Show companies you know what you're talking about by pointing them to everything you've shared. For 15 years, I never shared my work. It wasn't until I started blogging, writing articles, getting involved on Twitter, building GitHub projects and answering questions on various forums that companies began coming to me. Nowadays, I get approached at least once a week. This isn't because I'm better, but I have more exposure. You could be the smartest person on the planet, but it wouldn't matter if no one knew it.
If you are a new Windows system administrator or would like to be one, I recommend starting a blog and writing small articles about things you've learned. Second, learn Windows PowerShell and find out how to automate everything you can and third, get a mentor. Talk to someone you admire who has been around a long time and is not stuck in the past. There are a lot of system administrators out there but a lot fewer that embrace change rather than rejecting it. Seek these people out and associate with them at conferences. To be successful in IT, it's always a good idea to emulate those who are where you want to be.
For more from Adam Bertram, please visit his contributor page.
Modern-day Windows systems administrators have to keep up with Microsoft's focus on open source software and cloud-cadence updates. You may or may not know that several Microsoft technologies are hosted at GitHub, and anybody in the world can make contributions to these code bases.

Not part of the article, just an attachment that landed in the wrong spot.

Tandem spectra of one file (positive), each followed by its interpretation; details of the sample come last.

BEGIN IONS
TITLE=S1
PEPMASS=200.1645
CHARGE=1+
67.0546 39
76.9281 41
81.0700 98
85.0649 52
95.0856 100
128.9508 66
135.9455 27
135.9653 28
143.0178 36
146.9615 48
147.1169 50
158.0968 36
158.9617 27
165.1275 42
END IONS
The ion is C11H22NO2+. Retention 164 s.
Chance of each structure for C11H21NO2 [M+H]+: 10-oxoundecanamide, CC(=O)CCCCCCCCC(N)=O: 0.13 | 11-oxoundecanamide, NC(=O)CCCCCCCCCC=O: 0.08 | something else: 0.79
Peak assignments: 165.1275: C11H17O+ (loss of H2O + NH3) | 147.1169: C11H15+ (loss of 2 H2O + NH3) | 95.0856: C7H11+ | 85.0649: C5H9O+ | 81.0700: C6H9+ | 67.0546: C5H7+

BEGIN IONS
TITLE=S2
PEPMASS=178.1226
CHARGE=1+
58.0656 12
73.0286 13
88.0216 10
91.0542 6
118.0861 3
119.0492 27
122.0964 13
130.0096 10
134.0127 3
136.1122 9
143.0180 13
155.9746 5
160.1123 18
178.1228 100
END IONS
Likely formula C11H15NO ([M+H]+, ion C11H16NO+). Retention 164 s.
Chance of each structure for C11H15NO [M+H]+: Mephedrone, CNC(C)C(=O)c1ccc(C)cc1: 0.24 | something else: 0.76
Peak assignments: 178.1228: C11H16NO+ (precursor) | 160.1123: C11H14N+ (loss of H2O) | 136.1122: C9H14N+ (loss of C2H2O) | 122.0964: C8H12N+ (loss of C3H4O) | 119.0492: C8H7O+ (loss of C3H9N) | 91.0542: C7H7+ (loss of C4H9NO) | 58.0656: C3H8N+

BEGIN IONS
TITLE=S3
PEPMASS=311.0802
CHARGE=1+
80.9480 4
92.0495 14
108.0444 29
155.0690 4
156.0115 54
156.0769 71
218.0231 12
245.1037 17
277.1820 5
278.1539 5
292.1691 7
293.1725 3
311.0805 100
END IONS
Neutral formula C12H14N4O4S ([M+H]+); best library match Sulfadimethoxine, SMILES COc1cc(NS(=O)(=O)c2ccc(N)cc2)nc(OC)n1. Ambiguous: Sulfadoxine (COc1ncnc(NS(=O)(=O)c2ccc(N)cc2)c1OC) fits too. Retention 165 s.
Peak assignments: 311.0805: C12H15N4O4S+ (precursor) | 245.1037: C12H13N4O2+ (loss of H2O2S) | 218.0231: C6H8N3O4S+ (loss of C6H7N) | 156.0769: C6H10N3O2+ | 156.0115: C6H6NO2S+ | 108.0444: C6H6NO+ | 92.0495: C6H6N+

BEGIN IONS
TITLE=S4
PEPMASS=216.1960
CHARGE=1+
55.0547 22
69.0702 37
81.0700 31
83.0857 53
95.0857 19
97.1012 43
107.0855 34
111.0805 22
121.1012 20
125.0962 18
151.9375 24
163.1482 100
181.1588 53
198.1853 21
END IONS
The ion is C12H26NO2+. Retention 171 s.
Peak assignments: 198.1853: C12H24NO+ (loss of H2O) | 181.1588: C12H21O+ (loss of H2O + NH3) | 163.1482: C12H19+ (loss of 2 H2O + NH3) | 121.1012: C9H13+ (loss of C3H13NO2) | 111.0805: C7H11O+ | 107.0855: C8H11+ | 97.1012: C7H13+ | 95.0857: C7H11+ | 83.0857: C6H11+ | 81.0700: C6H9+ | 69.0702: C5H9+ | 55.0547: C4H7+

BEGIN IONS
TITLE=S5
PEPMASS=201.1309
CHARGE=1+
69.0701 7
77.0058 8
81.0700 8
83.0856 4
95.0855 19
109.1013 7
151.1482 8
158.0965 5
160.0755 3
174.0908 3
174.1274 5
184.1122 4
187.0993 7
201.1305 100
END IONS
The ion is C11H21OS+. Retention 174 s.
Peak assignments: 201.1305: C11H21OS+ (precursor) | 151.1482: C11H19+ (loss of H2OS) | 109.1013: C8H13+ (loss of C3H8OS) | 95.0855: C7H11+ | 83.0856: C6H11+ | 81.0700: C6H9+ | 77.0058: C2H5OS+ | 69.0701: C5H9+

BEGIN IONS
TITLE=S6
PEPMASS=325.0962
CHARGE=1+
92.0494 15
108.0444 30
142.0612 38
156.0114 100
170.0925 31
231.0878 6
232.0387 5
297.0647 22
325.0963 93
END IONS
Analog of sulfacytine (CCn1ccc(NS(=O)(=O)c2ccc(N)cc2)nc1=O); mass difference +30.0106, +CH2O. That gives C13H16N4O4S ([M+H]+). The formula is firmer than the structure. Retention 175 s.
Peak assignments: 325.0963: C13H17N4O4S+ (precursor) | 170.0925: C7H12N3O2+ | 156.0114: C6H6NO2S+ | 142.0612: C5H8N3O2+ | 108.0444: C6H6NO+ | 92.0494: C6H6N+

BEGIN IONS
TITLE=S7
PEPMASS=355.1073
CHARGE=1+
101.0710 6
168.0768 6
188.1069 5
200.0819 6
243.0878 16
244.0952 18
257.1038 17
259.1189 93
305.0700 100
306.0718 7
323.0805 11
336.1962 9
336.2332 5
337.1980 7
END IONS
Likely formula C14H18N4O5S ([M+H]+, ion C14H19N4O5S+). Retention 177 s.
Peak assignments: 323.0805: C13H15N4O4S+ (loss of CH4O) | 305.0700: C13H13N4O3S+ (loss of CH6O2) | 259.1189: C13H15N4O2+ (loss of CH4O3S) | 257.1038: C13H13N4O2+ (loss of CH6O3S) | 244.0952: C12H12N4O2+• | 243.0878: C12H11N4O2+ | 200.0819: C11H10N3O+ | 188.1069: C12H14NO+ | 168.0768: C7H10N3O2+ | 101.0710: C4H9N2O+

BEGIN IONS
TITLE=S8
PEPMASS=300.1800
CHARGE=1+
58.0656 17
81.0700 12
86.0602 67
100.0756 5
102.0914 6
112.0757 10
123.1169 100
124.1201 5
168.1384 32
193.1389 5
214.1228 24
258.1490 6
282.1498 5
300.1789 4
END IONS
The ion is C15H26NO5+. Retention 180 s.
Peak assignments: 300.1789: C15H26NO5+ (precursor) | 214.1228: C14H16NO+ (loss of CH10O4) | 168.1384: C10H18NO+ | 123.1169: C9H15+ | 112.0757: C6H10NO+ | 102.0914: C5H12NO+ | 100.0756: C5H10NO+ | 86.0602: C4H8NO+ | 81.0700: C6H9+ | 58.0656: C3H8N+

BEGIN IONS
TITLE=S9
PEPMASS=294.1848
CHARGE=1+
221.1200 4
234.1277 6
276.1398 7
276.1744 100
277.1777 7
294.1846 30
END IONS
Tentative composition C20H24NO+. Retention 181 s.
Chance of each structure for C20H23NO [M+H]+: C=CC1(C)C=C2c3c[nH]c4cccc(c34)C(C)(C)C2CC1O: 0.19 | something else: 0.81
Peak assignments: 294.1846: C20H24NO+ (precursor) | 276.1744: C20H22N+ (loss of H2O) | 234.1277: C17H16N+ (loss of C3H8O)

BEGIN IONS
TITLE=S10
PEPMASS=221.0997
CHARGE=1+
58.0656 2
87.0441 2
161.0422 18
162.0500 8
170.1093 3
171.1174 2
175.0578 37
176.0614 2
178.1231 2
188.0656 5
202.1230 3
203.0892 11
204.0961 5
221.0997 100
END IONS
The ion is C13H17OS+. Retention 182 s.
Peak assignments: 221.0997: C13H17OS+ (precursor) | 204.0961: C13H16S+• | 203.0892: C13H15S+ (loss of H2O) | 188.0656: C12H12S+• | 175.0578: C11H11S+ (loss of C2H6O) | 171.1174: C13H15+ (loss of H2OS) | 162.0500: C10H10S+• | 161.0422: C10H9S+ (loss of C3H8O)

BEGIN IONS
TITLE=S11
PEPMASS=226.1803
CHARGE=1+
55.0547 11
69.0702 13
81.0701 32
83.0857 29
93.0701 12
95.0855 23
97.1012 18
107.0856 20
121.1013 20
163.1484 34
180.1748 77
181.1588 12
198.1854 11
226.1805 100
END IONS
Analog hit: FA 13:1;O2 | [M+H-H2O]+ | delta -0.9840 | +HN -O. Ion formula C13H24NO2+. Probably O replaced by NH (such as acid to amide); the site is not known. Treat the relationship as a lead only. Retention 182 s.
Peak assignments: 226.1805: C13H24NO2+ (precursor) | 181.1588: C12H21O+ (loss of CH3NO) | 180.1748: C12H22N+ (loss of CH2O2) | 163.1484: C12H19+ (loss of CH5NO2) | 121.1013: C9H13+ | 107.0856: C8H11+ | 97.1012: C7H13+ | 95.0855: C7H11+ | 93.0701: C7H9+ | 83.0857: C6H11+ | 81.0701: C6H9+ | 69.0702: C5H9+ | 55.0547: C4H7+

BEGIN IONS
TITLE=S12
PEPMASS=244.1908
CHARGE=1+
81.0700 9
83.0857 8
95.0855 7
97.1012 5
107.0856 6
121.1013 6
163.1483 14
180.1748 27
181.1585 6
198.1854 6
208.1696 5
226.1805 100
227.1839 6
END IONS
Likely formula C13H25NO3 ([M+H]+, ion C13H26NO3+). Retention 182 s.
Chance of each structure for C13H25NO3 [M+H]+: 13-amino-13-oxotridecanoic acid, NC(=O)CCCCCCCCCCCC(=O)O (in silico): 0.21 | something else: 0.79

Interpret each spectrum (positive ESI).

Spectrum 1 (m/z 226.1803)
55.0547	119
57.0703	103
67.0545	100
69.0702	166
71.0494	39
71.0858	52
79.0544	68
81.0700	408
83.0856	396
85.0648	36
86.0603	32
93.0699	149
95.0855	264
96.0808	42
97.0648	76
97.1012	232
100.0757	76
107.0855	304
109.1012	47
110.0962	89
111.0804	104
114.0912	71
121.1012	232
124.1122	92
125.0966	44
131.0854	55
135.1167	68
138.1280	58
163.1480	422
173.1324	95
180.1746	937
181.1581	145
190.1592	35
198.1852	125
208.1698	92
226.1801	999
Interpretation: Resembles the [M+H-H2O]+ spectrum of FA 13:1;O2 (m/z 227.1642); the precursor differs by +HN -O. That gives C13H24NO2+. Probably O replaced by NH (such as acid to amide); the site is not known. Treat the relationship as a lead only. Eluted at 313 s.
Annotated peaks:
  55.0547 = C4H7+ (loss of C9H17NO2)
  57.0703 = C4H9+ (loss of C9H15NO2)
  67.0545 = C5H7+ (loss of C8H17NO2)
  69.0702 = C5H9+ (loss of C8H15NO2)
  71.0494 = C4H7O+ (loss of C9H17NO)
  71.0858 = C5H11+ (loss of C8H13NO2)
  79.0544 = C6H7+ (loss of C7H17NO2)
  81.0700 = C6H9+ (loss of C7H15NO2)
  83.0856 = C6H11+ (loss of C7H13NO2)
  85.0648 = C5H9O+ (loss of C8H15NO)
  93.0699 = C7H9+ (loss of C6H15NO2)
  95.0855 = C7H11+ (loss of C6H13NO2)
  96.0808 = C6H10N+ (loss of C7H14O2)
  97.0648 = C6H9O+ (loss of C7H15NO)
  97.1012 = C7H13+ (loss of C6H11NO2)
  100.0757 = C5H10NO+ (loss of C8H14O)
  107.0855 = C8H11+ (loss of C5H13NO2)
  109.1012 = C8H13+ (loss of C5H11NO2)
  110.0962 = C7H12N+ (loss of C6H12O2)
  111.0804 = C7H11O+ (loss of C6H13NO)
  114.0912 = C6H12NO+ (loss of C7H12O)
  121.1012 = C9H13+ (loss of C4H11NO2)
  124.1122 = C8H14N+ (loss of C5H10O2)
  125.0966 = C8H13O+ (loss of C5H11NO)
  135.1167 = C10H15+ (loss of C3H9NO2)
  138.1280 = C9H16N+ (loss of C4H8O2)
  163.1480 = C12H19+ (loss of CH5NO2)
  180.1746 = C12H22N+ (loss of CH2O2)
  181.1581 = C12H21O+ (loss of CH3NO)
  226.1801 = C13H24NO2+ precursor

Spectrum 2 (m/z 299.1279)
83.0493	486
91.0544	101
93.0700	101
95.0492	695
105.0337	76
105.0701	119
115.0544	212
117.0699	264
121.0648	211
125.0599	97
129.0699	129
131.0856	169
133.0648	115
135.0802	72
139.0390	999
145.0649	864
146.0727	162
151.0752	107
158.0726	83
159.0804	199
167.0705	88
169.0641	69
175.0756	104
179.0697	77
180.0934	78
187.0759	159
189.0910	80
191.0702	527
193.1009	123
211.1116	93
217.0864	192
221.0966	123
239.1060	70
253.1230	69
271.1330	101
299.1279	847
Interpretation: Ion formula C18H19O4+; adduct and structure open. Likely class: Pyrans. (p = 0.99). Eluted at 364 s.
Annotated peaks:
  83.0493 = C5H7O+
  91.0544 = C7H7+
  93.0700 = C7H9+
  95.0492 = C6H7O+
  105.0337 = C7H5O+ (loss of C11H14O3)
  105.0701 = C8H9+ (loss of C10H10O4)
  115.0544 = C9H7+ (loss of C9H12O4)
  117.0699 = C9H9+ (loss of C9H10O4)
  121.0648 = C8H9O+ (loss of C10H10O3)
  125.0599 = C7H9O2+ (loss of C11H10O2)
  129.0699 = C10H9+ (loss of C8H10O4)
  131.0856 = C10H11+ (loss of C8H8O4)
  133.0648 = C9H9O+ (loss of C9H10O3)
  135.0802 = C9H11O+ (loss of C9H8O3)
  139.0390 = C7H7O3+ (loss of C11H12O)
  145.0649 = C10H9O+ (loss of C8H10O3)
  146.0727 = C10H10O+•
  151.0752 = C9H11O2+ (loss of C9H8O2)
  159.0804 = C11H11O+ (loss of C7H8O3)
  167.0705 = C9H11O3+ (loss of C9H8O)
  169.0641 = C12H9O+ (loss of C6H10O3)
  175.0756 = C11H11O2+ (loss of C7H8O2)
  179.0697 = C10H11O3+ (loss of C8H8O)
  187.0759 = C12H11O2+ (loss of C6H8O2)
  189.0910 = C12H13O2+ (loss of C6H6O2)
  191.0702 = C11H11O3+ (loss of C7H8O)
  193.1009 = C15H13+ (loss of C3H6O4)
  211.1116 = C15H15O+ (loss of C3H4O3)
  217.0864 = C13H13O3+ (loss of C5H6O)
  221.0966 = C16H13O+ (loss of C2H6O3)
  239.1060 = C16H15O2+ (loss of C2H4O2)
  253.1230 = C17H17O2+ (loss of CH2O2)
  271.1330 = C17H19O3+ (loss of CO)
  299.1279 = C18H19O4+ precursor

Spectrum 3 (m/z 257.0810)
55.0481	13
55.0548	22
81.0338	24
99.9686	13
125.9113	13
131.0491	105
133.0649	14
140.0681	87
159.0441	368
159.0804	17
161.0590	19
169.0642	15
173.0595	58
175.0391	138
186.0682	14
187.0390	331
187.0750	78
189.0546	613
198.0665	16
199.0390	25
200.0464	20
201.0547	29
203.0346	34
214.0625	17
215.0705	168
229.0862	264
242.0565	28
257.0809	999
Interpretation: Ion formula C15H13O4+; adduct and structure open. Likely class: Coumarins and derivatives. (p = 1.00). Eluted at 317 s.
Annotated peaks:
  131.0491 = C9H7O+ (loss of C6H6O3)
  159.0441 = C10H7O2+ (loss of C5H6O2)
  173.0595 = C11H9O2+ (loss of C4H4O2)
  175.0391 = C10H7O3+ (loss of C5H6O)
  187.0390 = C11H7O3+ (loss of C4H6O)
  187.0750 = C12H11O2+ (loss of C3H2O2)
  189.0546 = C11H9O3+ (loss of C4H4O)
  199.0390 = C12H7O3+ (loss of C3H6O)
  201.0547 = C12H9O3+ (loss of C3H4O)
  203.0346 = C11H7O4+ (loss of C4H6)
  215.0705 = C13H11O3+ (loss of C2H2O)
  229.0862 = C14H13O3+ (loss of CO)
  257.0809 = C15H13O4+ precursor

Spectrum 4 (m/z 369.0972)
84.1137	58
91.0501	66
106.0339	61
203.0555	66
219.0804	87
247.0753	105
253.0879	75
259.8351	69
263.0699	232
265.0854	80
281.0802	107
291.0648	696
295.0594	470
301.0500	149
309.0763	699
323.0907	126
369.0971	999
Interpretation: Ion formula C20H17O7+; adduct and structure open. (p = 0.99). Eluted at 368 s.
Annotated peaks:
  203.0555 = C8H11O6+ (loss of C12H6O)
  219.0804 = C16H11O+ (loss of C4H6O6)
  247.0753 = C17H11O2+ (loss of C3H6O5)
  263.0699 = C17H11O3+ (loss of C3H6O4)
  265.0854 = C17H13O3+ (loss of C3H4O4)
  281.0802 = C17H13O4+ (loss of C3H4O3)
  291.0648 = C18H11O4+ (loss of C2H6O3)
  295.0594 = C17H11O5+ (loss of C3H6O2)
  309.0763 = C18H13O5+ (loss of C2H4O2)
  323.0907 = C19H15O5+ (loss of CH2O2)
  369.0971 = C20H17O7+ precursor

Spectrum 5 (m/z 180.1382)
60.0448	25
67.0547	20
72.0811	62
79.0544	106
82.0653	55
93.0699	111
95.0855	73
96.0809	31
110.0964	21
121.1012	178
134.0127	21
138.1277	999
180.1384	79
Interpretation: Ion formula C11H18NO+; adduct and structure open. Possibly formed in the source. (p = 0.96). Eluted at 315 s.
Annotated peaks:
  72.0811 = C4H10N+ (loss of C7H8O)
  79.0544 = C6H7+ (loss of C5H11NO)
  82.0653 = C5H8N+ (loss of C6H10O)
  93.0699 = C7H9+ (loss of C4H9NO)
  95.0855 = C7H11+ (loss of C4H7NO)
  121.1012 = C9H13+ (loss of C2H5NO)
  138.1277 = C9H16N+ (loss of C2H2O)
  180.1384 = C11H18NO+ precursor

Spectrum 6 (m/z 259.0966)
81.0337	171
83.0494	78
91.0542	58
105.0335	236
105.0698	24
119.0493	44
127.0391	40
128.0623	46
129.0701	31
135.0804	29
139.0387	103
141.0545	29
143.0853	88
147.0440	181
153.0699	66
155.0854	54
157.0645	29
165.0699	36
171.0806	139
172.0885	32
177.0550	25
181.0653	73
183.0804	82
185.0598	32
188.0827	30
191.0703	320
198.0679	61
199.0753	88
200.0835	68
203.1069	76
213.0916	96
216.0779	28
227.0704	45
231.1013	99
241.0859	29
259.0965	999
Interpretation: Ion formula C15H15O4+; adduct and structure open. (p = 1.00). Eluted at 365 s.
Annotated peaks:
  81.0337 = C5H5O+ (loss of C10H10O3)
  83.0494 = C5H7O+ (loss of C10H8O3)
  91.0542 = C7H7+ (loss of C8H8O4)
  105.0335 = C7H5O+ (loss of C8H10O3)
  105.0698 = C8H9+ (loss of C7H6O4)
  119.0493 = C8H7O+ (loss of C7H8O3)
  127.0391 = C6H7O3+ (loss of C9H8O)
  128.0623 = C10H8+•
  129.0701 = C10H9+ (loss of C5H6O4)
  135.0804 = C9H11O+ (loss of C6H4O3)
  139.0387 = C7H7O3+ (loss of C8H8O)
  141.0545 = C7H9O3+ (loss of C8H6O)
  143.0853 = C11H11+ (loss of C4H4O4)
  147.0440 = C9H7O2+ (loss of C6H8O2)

Microsoft's embrace of DevOps and continual integration means a couple things for systems administrators: They'll see more prerelease code out in the wild, and features and tools will evolve at a faster rate than ever before.
I tell newcomers to Windows systems administration that they should embrace change and make sure they understand at least the basic concerns of the software developer, including how to use the tools to an intermediate skill level.
IT certifications can serve a couple different purposes for the IT job candidate. First, some positions explicitly require a specific credential due to regulatory compliance reasons. Second, having an industry certification gives the candidate an extra edge that may help her win a position over an equally qualified, but uncertified, alternate candidate.
Keep in mind that building your personal brand includes many of the same elements used in building an honest-to-goodness business brand. One piece of advice is to put thought into creating a consistent theme -- and copious interconnections -- among your various social media accounts.
For instance, my personal website, my LinkedIn profile and my Twitter feed all have consistent branding using circuit board imagery that unifies all three sites. Moreover, my website contains links to my LinkedIn and Twitter profiles.
I make my living through professional connections. Reach out to anyone who shares your IT-related interests, and you may be surprised how many wonderful opportunities present themselves.
For more from Tim Warner, please visit his contributor page.